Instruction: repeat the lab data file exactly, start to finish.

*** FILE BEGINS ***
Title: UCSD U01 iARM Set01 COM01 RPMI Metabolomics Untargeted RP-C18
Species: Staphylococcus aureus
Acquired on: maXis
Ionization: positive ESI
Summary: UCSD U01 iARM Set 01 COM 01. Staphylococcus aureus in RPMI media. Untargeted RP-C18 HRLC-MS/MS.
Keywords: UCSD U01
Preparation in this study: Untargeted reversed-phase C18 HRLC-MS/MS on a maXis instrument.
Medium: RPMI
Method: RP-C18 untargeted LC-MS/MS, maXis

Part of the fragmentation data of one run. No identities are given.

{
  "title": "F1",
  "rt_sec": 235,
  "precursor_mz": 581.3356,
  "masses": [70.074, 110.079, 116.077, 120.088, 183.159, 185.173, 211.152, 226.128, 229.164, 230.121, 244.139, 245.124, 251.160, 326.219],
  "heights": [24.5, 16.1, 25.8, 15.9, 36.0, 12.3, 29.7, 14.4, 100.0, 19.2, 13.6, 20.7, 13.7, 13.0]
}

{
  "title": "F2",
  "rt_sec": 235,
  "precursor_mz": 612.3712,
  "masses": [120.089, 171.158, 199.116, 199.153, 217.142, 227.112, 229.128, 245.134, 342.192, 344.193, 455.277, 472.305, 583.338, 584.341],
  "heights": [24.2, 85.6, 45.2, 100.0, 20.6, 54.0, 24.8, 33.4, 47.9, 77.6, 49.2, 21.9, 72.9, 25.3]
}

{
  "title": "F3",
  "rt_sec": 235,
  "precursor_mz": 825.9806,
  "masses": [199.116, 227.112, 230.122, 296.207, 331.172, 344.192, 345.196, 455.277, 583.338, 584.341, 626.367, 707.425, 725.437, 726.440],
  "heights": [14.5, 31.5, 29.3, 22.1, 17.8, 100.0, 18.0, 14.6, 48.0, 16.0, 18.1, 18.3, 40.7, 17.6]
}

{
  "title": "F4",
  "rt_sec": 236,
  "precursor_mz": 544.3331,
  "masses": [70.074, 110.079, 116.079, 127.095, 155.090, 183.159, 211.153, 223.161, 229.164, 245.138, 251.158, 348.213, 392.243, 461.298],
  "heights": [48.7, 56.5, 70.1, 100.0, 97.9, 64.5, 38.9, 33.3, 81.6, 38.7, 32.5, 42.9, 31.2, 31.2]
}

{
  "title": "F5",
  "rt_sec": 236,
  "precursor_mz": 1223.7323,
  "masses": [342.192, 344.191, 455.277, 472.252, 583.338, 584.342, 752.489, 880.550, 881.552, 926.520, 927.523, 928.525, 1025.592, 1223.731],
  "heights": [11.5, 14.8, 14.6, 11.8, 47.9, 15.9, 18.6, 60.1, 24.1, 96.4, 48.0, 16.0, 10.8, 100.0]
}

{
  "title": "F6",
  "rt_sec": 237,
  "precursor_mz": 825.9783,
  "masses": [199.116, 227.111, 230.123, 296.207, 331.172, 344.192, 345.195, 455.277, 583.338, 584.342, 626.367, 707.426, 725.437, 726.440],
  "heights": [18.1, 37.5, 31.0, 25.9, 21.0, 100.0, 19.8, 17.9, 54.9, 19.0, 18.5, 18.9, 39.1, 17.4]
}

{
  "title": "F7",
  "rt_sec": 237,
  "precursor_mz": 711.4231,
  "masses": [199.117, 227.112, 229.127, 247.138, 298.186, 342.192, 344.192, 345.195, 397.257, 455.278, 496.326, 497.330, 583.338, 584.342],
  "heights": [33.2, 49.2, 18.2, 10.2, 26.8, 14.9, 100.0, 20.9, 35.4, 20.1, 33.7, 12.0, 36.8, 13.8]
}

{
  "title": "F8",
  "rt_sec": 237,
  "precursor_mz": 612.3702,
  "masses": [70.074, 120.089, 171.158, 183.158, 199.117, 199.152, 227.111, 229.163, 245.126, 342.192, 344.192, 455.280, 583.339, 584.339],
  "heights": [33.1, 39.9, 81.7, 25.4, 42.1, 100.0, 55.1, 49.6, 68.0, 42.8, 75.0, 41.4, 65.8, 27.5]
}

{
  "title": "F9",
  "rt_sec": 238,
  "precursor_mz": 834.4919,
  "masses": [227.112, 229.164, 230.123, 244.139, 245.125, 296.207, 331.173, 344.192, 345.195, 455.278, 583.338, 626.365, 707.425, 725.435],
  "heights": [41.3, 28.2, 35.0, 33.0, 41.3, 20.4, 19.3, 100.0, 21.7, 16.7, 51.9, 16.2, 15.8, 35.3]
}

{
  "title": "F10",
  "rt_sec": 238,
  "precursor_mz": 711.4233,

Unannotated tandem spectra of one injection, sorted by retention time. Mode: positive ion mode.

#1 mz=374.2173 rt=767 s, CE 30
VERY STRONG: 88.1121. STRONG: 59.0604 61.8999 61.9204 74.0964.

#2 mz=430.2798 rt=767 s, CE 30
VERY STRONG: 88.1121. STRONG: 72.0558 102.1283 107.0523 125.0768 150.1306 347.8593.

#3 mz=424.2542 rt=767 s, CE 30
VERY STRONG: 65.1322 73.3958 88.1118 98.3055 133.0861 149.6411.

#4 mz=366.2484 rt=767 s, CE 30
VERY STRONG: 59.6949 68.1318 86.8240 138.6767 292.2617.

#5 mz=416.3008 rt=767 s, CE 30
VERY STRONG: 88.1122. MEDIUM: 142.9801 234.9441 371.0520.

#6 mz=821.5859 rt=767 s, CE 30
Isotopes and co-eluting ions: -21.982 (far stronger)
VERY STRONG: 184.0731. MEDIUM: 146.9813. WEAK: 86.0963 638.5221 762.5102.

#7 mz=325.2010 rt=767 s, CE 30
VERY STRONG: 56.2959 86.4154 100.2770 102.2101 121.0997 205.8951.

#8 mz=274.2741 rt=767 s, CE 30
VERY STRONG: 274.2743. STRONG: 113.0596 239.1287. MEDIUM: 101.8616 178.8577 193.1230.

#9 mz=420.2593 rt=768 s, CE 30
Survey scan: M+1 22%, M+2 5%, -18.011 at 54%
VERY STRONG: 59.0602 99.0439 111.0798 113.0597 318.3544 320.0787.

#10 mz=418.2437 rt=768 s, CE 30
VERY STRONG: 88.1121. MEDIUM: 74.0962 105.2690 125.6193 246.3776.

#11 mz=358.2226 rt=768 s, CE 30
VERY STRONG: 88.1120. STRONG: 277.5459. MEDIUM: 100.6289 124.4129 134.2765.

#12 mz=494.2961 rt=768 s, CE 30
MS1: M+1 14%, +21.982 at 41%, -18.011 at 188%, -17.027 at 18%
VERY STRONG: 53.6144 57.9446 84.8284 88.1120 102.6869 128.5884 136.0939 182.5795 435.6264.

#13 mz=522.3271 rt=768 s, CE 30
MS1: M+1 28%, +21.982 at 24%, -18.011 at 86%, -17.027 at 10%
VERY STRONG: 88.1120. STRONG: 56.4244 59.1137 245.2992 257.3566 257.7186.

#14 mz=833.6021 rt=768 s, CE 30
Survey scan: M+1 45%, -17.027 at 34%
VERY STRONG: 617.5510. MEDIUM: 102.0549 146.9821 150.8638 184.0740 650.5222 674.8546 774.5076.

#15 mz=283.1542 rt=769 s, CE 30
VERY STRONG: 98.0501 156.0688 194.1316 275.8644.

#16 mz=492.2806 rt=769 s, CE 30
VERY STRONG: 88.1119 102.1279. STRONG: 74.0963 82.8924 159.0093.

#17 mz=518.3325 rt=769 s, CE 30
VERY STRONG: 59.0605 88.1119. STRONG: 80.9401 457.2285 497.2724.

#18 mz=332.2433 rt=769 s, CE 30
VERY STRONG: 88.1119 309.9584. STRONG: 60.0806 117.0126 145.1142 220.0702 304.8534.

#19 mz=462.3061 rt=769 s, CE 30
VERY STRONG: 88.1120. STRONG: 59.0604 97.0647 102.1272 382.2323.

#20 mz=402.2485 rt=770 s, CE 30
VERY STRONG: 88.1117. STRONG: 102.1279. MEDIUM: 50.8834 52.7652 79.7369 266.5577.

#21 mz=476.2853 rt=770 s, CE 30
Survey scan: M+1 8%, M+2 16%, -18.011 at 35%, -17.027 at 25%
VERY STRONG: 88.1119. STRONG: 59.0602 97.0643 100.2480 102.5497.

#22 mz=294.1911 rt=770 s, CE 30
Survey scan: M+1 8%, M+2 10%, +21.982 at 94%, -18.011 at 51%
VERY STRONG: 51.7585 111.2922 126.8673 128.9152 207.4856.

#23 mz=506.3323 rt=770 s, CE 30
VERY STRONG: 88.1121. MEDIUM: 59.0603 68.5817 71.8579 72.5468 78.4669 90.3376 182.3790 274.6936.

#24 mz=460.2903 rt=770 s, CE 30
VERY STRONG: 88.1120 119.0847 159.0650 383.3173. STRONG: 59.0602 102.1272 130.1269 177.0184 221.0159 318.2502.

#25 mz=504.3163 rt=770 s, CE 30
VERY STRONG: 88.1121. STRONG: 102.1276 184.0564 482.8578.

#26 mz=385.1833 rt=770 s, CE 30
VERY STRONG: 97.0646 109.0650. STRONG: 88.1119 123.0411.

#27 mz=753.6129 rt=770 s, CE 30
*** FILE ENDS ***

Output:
Title: UCSD U01 iARM Set01 COM01 RPMI Metabolomics Untargeted RP-C18
Species: Staphylococcus aureus
Acquired on: maXis
Ionization: positive ESI
Summary: UCSD U01 iARM Set 01 COM 01. Staphylococcus aureus in RPMI media. Untargeted RP-C18 HRLC-MS/MS.
Keywords: UCSD U01
Preparation in this study: Untargeted reversed-phase C18 HRLC-MS/MS on a maXis instrument.
Medium: RPMI
Method: RP-C18 untargeted LC-MS/MS, maXis

Part of the fragmentation data of one run. No identities are given.

{
  "title": "F1",
  "rt_sec": 235,
  "precursor_mz": 581.3356,
  "masses": [70.074, 110.079, 116.077, 120.088, 183.159, 185.173, 211.152, 226.128, 229.164, 230.121, 244.139, 245.124, 251.160, 326.219],
  "heights": [24.5, 16.1, 25.8, 15.9, 36.0, 12.3, 29.7, 14.4, 100.0, 19.2, 13.6, 20.7, 13.7, 13.0]
}

{
  "title": "F2",
  "rt_sec": 235,
  "precursor_mz": 612.3712,
  "masses": [120.089, 171.158, 199.116, 199.153, 217.142, 227.112, 229.128, 245.134, 342.192, 344.193, 455.277, 472.305, 583.338, 584.341],
  "heights": [24.2, 85.6, 45.2, 100.0, 20.6, 54.0, 24.8, 33.4, 47.9, 77.6, 49.2, 21.9, 72.9, 25.3]
}

{
  "title": "F3",
  "rt_sec": 235,
  "precursor_mz": 825.9806,
  "masses": [199.116, 227.112, 230.122, 296.207, 331.172, 344.192, 345.196, 455.277, 583.338, 584.341, 626.367, 707.425, 725.437, 726.440],
  "heights": [14.5, 31.5, 29.3, 22.1, 17.8, 100.0, 18.0, 14.6, 48.0, 16.0, 18.1, 18.3, 40.7, 17.6]
}

{
  "title": "F4",
  "rt_sec": 236,
  "precursor_mz": 544.3331,
  "masses": [70.074, 110.079, 116.079, 127.095, 155.090, 183.159, 211.153, 223.161, 229.164, 245.138, 251.158, 348.213, 392.243, 461.298],
  "heights": [48.7, 56.5, 70.1, 100.0, 97.9, 64.5, 38.9, 33.3, 81.6, 38.7, 32.5, 42.9, 31.2, 31.2]
}

{
  "title": "F5",
  "rt_sec": 236,
  "precursor_mz": 1223.7323,
  "masses": [342.192, 344.191, 455.277, 472.252, 583.338, 584.342, 752.489, 880.550, 881.552, 926.520, 927.523, 928.525, 1025.592, 1223.731],
  "heights": [11.5, 14.8, 14.6, 11.8, 47.9, 15.9, 18.6, 60.1, 24.1, 96.4, 48.0, 16.0, 10.8, 100.0]
}

{
  "title": "F6",
  "rt_sec": 237,
  "precursor_mz": 825.9783,
  "masses": [199.116, 227.111, 230.123, 296.207, 331.172, 344.192, 345.195, 455.277, 583.338, 584.342, 626.367, 707.426, 725.437, 726.440],
  "heights": [18.1, 37.5, 31.0, 25.9, 21.0, 100.0, 19.8, 17.9, 54.9, 19.0, 18.5, 18.9, 39.1, 17.4]
}

{
  "title": "F7",
  "rt_sec": 237,
  "precursor_mz": 711.4231,
  "masses": [199.117, 227.112, 229.127, 247.138, 298.186, 342.192, 344.192, 345.195, 397.257, 455.278, 496.326, 497.330, 583.338, 584.342],
  "heights": [33.2, 49.2, 18.2, 10.2, 26.8, 14.9, 100.0, 20.9, 35.4, 20.1, 33.7, 12.0, 36.8, 13.8]
}

{
  "title": "F8",
  "rt_sec": 237,
  "precursor_mz": 612.3702,
  "masses": [70.074, 120.089, 171.158, 183.158, 199.117, 199.152, 227.111, 229.163, 245.126, 342.192, 344.192, 455.280, 583.339, 584.339],
  "heights": [33.1, 39.9, 81.7, 25.4, 42.1, 100.0, 55.1, 49.6, 68.0, 42.8, 75.0, 41.4, 65.8, 27.5]
}

{
  "title": "F9",
  "rt_sec": 238,
  "precursor_mz": 834.4919,
  "masses": [227.112, 229.164, 230.123, 244.139, 245.125, 296.207, 331.173, 344.192, 345.195, 455.278, 583.338, 626.365, 707.425, 725.435],
  "heights": [41.3, 28.2, 35.0, 33.0, 41.3, 20.4, 19.3, 100.0, 21.7, 16.7, 51.9, 16.2, 15.8, 35.3]
}

{
  "title": "F10",
  "rt_sec": 238,
  "precursor_mz": 711.4233,

Unannotated tandem spectra of one injection, sorted by retention time. Mode: positive ion mode.

#1 mz=374.2173 rt=767 s, CE 30
VERY STRONG: 88.1121. STRONG: 59.0604 61.8999 61.9204 74.0964.

#2 mz=430.2798 rt=767 s, CE 30
VERY STRONG: 88.1121. STRONG: 72.0558 102.1283 107.0523 125.0768 150.1306 347.8593.

#3 mz=424.2542 rt=767 s, CE 30
VERY STRONG: 65.1322 73.3958 88.1118 98.3055 133.0861 149.6411.

#4 mz=366.2484 rt=767 s, CE 30
VERY STRONG: 59.6949 68.1318 86.8240 138.6767 292.2617.

#5 mz=416.3008 rt=767 s, CE 30
VERY STRONG: 88.1122. MEDIUM: 142.9801 234.9441 371.0520.

#6 mz=821.5859 rt=767 s, CE 30
Isotopes and co-eluting ions: -21.982 (far stronger)
VERY STRONG: 184.0731. MEDIUM: 146.9813. WEAK: 86.0963 638.5221 762.5102.

#7 mz=325.2010 rt=767 s, CE 30
VERY STRONG: 56.2959 86.4154 100.2770 102.2101 121.0997 205.8951.

#8 mz=274.2741 rt=767 s, CE 30
VERY STRONG: 274.2743. STRONG: 113.0596 239.1287. MEDIUM: 101.8616 178.8577 193.1230.

#9 mz=420.2593 rt=768 s, CE 30
Survey scan: M+1 22%, M+2 5%, -18.011 at 54%
VERY STRONG: 59.0602 99.0439 111.0798 113.0597 318.3544 320.0787.

#10 mz=418.2437 rt=768 s, CE 30
VERY STRONG: 88.1121. MEDIUM: 74.0962 105.2690 125.6193 246.3776.

#11 mz=358.2226 rt=768 s, CE 30
VERY STRONG: 88.1120. STRONG: 277.5459. MEDIUM: 100.6289 124.4129 134.2765.

#12 mz=494.2961 rt=768 s, CE 30
MS1: M+1 14%, +21.982 at 41%, -18.011 at 188%, -17.027 at 18%
VERY STRONG: 53.6144 57.9446 84.8284 88.1120 102.6869 128.5884 136.0939 182.5795 435.6264.

#13 mz=522.3271 rt=768 s, CE 30
MS1: M+1 28%, +21.982 at 24%, -18.011 at 86%, -17.027 at 10%
VERY STRONG: 88.1120. STRONG: 56.4244 59.1137 245.2992 257.3566 257.7186.

#14 mz=833.6021 rt=768 s, CE 30
Survey scan: M+1 45%, -17.027 at 34%
VERY STRONG: 617.5510. MEDIUM: 102.0549 146.9821 150.8638 184.0740 650.5222 674.8546 774.5076.

#15 mz=283.1542 rt=769 s, CE 30
VERY STRONG: 98.0501 156.0688 194.1316 275.8644.

#16 mz=492.2806 rt=769 s, CE 30
VERY STRONG: 88.1119 102.1279. STRONG: 74.0963 82.8924 159.0093.

#17 mz=518.3325 rt=769 s, CE 30
VERY STRONG: 59.0605 88.1119. STRONG: 80.9401 457.2285 497.2724.

#18 mz=332.2433 rt=769 s, CE 30
VERY STRONG: 88.1119 309.9584. STRONG: 60.0806 117.0126 145.1142 220.0702 304.8534.

#19 mz=462.3061 rt=769 s, CE 30
VERY STRONG: 88.1120. STRONG: 59.0604 97.0647 102.1272 382.2323.

#20 mz=402.2485 rt=770 s, CE 30
VERY STRONG: 88.1117. STRONG: 102.1279. MEDIUM: 50.8834 52.7652 79.7369 266.5577.

#21 mz=476.2853 rt=770 s, CE 30
Survey scan: M+1 8%, M+2 16%, -18.011 at 35%, -17.027 at 25%
VERY STRONG: 88.1119. STRONG: 59.0602 97.0643 100.2480 102.5497.

#22 mz=294.1911 rt=770 s, CE 30
Survey scan: M+1 8%, M+2 10%, +21.982 at 94%, -18.011 at 51%
VERY STRONG: 51.7585 111.2922 126.8673 128.9152 207.4856.

#23 mz=506.3323 rt=770 s, CE 30
VERY STRONG: 88.1121. MEDIUM: 59.0603 68.5817 71.8579 72.5468 78.4669 90.3376 182.3790 274.6936.

#24 mz=460.2903 rt=770 s, CE 30
VERY STRONG: 88.1120 119.0847 159.0650 383.3173. STRONG: 59.0602 102.1272 130.1269 177.0184 221.0159 318.2502.

#25 mz=504.3163 rt=770 s, CE 30
VERY STRONG: 88.1121. STRONG: 102.1276 184.0564 482.8578.

#26 mz=385.1833 rt=770 s, CE 30
VERY STRONG: 97.0646 109.0650. STRONG: 88.1119 123.0411.

#27 mz=753.6129 rt=770 s, CE 30